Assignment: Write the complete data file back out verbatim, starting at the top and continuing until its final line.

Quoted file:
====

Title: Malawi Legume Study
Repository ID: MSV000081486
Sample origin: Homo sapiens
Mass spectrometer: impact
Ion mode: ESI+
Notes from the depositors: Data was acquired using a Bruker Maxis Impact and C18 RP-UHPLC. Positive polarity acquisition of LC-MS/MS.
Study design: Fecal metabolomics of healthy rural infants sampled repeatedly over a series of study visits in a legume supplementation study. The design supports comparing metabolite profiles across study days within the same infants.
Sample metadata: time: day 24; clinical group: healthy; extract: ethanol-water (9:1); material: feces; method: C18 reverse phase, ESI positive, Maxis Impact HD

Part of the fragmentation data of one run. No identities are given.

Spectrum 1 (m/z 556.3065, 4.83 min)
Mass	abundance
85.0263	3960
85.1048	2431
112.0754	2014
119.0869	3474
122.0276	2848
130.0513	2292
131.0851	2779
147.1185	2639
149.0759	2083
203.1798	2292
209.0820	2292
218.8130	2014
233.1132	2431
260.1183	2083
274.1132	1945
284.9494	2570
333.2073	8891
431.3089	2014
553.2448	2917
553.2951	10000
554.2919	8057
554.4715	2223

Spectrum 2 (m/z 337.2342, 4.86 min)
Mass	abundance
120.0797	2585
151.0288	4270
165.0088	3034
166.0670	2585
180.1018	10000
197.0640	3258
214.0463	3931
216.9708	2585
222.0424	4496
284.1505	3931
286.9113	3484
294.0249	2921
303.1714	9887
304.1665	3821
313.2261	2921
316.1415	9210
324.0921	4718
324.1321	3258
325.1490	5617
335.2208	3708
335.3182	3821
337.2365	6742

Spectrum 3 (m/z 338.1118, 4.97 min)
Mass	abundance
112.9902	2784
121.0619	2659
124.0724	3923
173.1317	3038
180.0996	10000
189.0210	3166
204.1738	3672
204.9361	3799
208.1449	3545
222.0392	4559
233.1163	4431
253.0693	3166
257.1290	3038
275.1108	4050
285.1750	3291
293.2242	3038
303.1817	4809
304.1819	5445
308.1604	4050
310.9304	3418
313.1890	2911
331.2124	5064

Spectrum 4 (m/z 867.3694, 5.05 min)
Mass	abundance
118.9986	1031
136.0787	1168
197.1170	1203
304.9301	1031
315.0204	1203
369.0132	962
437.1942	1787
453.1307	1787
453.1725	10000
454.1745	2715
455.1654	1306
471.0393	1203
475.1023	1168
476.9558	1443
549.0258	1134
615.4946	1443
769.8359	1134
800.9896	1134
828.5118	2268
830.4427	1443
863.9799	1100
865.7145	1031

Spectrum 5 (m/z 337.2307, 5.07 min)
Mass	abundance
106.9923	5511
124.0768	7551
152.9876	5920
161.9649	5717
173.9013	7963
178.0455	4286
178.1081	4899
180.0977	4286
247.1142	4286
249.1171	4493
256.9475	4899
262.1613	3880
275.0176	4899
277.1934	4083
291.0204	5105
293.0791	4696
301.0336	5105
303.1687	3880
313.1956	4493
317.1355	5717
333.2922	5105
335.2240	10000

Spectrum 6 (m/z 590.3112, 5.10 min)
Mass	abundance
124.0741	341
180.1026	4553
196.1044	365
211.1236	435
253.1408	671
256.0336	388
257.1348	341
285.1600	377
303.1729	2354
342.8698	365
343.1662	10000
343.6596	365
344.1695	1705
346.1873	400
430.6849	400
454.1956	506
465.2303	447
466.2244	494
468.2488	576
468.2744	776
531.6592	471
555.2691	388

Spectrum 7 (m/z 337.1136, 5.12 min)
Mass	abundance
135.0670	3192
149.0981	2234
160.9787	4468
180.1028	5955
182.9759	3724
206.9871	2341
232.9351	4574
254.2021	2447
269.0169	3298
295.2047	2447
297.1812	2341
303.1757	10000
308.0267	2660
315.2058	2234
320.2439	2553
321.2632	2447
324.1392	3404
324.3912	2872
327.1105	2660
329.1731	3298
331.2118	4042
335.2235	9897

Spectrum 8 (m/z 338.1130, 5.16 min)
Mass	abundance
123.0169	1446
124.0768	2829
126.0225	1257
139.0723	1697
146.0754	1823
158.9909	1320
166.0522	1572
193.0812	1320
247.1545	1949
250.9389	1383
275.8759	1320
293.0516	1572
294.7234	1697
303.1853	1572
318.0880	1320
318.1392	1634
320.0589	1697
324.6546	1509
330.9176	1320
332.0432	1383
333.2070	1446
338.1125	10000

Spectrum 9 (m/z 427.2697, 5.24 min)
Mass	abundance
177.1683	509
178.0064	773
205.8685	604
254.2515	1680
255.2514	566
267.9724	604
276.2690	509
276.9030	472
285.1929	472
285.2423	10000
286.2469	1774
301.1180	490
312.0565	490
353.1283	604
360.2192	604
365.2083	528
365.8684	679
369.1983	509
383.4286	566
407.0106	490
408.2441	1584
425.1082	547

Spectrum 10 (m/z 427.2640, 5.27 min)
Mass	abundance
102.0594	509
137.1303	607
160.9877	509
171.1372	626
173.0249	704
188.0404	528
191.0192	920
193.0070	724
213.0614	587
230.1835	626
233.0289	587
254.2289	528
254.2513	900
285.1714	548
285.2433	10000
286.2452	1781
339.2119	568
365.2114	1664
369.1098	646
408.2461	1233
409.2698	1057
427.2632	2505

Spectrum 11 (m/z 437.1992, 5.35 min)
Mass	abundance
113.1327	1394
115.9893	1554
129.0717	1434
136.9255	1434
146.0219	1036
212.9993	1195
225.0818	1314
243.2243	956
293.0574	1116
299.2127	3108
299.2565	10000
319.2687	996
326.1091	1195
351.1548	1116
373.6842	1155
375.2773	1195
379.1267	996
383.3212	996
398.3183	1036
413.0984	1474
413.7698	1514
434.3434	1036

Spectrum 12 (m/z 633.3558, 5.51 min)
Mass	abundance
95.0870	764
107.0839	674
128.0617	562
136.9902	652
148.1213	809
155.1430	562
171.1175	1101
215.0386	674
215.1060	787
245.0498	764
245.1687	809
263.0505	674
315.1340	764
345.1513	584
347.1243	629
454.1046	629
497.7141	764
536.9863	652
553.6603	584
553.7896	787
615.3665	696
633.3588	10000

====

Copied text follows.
Title: Malawi Legume Study
Repository ID: MSV000081486
Sample origin: Homo sapiens
Mass spectrometer: impact
Ion mode: ESI+
Notes from the depositors: Data was acquired using a Bruker Maxis Impact and C18 RP-UHPLC. Positive polarity acquisition of LC-MS/MS.
Study design: Fecal metabolomics of healthy rural infants sampled repeatedly over a series of study visits in a legume supplementation study. The design supports comparing metabolite profiles across study days within the same infants.
Sample metadata: time: day 24; clinical group: healthy; extract: ethanol-water (9:1); material: feces; method: C18 reverse phase, ESI positive, Maxis Impact HD

Part of the fragmentation data of one run. No identities are given.

Spectrum 1 (m/z 556.3065, 4.83 min)
Mass	abundance
85.0263	3960
85.1048	2431
112.0754	2014
119.0869	3474
122.0276	2848
130.0513	2292
131.0851	2779
147.1185	2639
149.0759	2083
203.1798	2292
209.0820	2292
218.8130	2014
233.1132	2431
260.1183	2083
274.1132	1945
284.9494	2570
333.2073	8891
431.3089	2014
553.2448	2917
553.2951	10000
554.2919	8057
554.4715	2223

Spectrum 2 (m/z 337.2342, 4.86 min)
Mass	abundance
120.0797	2585
151.0288	4270
165.0088	3034
166.0670	2585
180.1018	10000
197.0640	3258
214.0463	3931
216.9708	2585
222.0424	4496
284.1505	3931
286.9113	3484
294.0249	2921
303.1714	9887
304.1665	3821
313.2261	2921
316.1415	9210
324.0921	4718
324.1321	3258
325.1490	5617
335.2208	3708
335.3182	3821
337.2365	6742

Spectrum 3 (m/z 338.1118, 4.97 min)
Mass	abundance
112.9902	2784
121.0619	2659
124.0724	3923
173.1317	3038
180.0996	10000
189.0210	3166
204.1738	3672
204.9361	3799
208.1449	3545
222.0392	4559
233.1163	4431
253.0693	3166
257.1290	3038
275.1108	4050
285.1750	3291
293.2242	3038
303.1817	4809
304.1819	5445
308.1604	4050
310.9304	3418
313.1890	2911
331.2124	5064

Spectrum 4 (m/z 867.3694, 5.05 min)
Mass	abundance
118.9986	1031
136.0787	1168
197.1170	1203
304.9301	1031
315.0204	1203
369.0132	962
437.1942	1787
453.1307	1787
453.1725	10000
454.1745	2715
455.1654	1306
471.0393	1203
475.1023	1168
476.9558	1443
549.0258	1134
615.4946	1443
769.8359	1134
800.9896	1134
828.5118	2268
830.4427	1443
863.9799	1100
865.7145	1031

Spectrum 5 (m/z 337.2307, 5.07 min)
Mass	abundance
106.9923	5511
124.0768	7551
152.9876	5920
161.9649	5717
173.9013	7963
178.0455	4286
178.1081	4899
180.0977	4286
247.1142	4286
249.1171	4493
256.9475	4899
262.1613	3880
275.0176	4899
277.1934	4083
291.0204	5105
293.0791	4696
301.0336	5105
303.1687	3880
313.1956	4493
317.1355	5717
333.2922	5105
335.2240	10000

Spectrum 6 (m/z 590.3112, 5.10 min)
Mass	abundance
124.0741	341
180.1026	4553
196.1044	365
211.1236	435
253.1408	671
256.0336	388
257.1348	341
285.1600	377
303.1729	2354
342.8698	365
343.1662	10000
343.6596	365
344.1695	1705
346.1873	400
430.6849	400
454.1956	506
465.2303	447
466.2244	494
468.2488	576
468.2744	776
531.6592	471
555.2691	388

Spectrum 7 (m/z 337.1136, 5.12 min)
Mass	abundance
135.0670	3192
149.0981	2234
160.9787	4468
180.1028	5955
182.9759	3724
206.9871	2341
232.9351	4574
254.2021	2447
269.0169	3298
295.2047	2447
297.1812	2341
303.1757	10000
308.0267	2660
315.2058	2234
320.2439	2553
321.2632	2447
324.1392	3404
324.3912	2872
327.1105	2660
329.1731	3298
331.2118	4042
335.2235	9897

Spectrum 8 (m/z 338.1130, 5.16 min)
Mass	abundance
123.0169	1446
124.0768	2829
126.0225	1257
139.0723	1697
146.0754	1823
158.9909	1320
166.0522	1572
193.0812	1320
247.1545	1949
250.9389	1383
275.8759	1320
293.0516	1572
294.7234	1697
303.1853	1572
318.0880	1320
318.1392	1634
320.0589	1697
324.6546	1509
330.9176	1320
332.0432	1383
333.2070	1446
338.1125	10000

Spectrum 9 (m/z 427.2697, 5.24 min)
Mass	abundance
177.1683	509
178.0064	773
205.8685	604
254.2515	1680
255.2514	566
267.9724	604
276.2690	509
276.9030	472
285.1929	472
285.2423	10000
286.2469	1774
301.1180	490
312.0565	490
353.1283	604
360.2192	604
365.2083	528
365.8684	679
369.1983	509
383.4286	566
407.0106	490
408.2441	1584
425.1082	547

Spectrum 10 (m/z 427.2640, 5.27 min)
Mass	abundance
102.0594	509
137.1303	607
160.9877	509
171.1372	626
173.0249	704
188.0404	528
191.0192	920
193.0070	724
213.0614	587
230.1835	626
233.0289	587
254.2289	528
254.2513	900
285.1714	548
285.2433	10000
286.2452	1781
339.2119	568
365.2114	1664
369.1098	646
408.2461	1233
409.2698	1057
427.2632	2505

Spectrum 11 (m/z 437.1992, 5.35 min)
Mass	abundance
113.1327	1394
115.9893	1554
129.0717	1434
136.9255	1434
146.0219	1036
212.9993	1195
225.0818	1314
243.2243	956
293.0574	1116
299.2127	3108
299.2565	10000
319.2687	996
326.1091	1195
351.1548	1116
373.6842	1155
375.2773	1195
379.1267	996
383.3212	996
398.3183	1036
413.0984	1474
413.7698	1514
434.3434	1036

Spectrum 12 (m/z 633.3558, 5.51 min)
Mass	abundance
95.0870	764
107.0839	674
128.0617	562
136.9902	652
148.1213	809
155.1430	562
171.1175	1101
215.0386	674
215.1060	787
245.0498	764
245.1687	809
263.0505	674
315.1340	764
345.1513	584
347.1243	629
454.1046	629
497.7141	764
536.9863	652
553.6603	584
553.7896	787
615.3665	696
633.3588	10000